MedyMatch, Samsung NeuroLogica bring AI to stroke care

Artificial intelligence is continuing to make its mark in the healthcare field.

Tel Aviv, Israel-based MedyMatch Technology and Danvers, Massachusetts-based Samsung NeuroLogica have joined forces to use artificial intelligence to assist patients in prehospital environments.

MedyMatch is an artificial intelligence company. “Our business is based on machine learning,” MedyMatch CEO Gene Saragnese said in a phone interview with MedCity.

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Samsung NeuroLogica is the healthcare subsidiary of Samsung Electronics. “NeuroLogica has been in the CT business for many years,” Saragnese said.

The alliance, which brings together MedyMatch’s AI clinical decision support tools and Samsung NeuroLogica’s medical imaging hardware, was a smart move for the companies, according to Saragnese. “There’s a strong overlap between the two companies,” he said.

Initially, the companies plan to focus on assessing stroke patients. MedyMatch’s AI technologies will be integrated into mobile stroke units and other emergency vehicles that have a portable Samsung NeuroLogica CereTom CT scanner. Through this, the care team will more easily be able to assess whether the patient’s stroke is due to a hemorrhage or a blood clot.

Many of the nearly 800,000 Americans who experience a stroke each year have an ischemic stroke, which can be treated with a tissue plasminogen activator. The tPA must be administered to the patient within three hours of initial signs of stroke, but “it can take an hour after a stroke patient arrives in the emergency department to receive treatment because of the time needed to determine which kind of stroke the patient is having,” the companies point out in a release. By collaborating, MedyMatch and Samsung NeuroLogica are hoping to quicken the treatment process for stroke patients en route to the hospital.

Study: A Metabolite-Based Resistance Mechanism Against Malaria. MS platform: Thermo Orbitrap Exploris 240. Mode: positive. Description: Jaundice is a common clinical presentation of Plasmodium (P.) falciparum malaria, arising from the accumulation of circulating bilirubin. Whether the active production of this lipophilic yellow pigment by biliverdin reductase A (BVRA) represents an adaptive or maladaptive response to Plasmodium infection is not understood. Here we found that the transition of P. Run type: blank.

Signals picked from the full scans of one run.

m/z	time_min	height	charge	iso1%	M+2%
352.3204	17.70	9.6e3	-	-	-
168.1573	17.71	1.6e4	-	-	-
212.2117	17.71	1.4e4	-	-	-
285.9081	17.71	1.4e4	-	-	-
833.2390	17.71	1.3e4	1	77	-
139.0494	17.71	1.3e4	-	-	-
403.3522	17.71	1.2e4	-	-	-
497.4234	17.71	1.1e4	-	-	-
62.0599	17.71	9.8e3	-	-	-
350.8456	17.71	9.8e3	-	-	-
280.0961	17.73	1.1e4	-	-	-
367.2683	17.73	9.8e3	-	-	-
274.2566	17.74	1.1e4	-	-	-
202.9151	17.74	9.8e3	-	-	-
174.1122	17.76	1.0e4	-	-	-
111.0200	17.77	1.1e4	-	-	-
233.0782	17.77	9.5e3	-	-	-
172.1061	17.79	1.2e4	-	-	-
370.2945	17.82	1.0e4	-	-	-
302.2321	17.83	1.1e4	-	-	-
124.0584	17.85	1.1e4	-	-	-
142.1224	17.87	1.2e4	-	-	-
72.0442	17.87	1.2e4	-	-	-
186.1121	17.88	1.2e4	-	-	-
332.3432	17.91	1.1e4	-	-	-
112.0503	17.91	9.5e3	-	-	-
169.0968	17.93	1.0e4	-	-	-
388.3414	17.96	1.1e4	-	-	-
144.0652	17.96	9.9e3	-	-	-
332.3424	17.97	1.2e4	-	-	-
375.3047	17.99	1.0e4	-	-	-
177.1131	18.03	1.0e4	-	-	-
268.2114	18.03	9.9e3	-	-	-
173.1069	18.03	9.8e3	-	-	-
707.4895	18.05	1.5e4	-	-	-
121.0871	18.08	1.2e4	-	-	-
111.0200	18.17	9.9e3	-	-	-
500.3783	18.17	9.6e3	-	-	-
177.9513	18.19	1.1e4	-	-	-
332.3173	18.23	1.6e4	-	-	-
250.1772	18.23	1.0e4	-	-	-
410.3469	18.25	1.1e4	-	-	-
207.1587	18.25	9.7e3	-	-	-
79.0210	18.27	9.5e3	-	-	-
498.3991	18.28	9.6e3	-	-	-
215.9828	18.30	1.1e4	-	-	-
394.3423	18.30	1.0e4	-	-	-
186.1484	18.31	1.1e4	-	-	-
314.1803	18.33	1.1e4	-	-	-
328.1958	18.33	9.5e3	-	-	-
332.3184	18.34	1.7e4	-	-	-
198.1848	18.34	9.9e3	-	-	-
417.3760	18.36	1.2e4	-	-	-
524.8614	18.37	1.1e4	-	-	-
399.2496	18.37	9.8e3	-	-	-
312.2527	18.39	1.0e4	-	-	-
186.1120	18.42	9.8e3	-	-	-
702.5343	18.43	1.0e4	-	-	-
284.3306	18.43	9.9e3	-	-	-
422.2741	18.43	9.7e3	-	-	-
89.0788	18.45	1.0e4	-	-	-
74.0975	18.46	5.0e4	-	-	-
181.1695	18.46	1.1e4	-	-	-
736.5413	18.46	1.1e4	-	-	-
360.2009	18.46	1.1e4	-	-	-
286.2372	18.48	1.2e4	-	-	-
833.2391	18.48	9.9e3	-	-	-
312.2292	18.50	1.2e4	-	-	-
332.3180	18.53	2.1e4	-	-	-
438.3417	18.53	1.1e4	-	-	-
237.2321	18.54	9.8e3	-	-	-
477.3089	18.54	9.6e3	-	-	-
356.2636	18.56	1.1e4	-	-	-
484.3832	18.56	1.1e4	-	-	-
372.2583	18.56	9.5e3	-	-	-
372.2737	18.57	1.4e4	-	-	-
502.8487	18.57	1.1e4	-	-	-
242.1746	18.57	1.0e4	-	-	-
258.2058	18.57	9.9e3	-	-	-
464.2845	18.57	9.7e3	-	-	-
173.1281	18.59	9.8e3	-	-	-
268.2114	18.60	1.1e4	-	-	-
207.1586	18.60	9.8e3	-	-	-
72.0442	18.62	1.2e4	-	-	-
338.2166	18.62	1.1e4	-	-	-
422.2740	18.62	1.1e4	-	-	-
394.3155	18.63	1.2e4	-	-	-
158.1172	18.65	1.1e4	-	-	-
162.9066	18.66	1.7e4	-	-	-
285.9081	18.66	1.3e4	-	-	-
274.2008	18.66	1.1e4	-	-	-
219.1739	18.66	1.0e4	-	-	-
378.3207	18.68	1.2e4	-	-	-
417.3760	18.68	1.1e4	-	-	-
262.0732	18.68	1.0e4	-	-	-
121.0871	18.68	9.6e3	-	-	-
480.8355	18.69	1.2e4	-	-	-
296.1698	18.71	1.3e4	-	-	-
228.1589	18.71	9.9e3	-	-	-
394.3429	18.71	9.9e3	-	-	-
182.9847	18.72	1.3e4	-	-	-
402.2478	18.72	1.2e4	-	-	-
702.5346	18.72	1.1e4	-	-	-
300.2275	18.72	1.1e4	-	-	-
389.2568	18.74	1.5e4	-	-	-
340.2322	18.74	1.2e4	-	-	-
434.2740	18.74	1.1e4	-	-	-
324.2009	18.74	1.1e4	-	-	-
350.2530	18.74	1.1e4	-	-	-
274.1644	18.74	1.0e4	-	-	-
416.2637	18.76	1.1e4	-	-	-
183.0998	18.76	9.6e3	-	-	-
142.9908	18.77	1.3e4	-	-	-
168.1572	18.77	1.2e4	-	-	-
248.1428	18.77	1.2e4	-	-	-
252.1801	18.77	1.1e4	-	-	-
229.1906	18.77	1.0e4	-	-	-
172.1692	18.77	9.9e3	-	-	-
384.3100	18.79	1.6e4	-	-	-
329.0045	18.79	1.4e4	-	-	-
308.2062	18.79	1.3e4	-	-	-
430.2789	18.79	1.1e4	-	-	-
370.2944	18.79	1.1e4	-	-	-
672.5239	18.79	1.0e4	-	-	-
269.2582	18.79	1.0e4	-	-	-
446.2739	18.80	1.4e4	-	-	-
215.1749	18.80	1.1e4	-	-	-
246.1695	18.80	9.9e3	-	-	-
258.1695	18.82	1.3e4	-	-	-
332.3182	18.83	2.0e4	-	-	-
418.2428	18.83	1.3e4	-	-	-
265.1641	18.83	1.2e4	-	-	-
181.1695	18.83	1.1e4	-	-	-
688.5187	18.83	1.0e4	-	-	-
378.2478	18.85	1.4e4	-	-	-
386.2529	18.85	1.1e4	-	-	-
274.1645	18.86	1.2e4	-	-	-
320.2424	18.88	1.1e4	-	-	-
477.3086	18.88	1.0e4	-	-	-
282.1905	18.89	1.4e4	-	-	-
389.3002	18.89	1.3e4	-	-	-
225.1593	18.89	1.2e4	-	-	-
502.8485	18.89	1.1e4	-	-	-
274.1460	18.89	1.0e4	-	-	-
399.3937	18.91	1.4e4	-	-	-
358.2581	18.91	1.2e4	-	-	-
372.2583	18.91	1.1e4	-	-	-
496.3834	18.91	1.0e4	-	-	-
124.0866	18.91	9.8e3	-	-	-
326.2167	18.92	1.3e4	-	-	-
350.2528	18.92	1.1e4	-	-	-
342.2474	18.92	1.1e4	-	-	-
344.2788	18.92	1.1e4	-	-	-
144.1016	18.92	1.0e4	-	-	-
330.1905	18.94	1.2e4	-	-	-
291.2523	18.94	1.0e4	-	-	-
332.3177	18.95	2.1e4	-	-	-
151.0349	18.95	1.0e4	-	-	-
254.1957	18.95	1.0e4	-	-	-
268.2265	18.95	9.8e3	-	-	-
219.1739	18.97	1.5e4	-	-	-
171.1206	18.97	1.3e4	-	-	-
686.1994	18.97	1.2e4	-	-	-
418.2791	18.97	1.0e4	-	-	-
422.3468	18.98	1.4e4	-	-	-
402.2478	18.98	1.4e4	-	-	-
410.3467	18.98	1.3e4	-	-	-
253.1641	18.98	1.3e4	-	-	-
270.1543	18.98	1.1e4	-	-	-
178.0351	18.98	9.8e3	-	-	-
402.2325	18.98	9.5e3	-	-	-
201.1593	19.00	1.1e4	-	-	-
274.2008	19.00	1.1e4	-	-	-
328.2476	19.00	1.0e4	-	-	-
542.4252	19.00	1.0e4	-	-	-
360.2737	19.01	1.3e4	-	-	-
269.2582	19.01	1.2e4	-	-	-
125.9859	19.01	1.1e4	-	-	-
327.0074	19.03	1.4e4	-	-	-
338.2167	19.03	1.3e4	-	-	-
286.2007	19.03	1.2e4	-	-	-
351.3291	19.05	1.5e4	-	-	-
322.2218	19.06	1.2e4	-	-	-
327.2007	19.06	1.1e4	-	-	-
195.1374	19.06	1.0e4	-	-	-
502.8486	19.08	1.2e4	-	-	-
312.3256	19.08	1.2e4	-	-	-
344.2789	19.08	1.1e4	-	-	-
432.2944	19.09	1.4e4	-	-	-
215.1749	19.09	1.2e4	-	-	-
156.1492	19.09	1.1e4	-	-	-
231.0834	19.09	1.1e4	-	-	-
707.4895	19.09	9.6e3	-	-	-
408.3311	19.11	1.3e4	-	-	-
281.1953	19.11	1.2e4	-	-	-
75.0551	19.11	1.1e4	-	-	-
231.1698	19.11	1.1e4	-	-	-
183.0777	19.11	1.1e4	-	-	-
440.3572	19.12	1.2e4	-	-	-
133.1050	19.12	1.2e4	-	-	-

“In stroke care, time is absolutely critical,” Saragnese said. “We want to improve the confidence physicians have in making these decisions.”

But MedyMatch’s goal goes farther than that. Saragnese told MedCity that MedyMatch strives to improve clinical outcomes and ultimately save money. “What we want to do is improve the quality of diagnosis and speed of treatment, and more people will recover from stroke,” he said. “There will also be fewer people in long-term care, and then there will be cost savings.”

MedyMatch launched in February 2016. Though it’s a startup, the company has already begun to make its mark in the healthcare field. Last June, it partnered with Capital Health in New Jersey. Capital Health vowed to help MedyMatch develop a clinical decision support tool for stroke care.

Photo: John Lund, Getty Images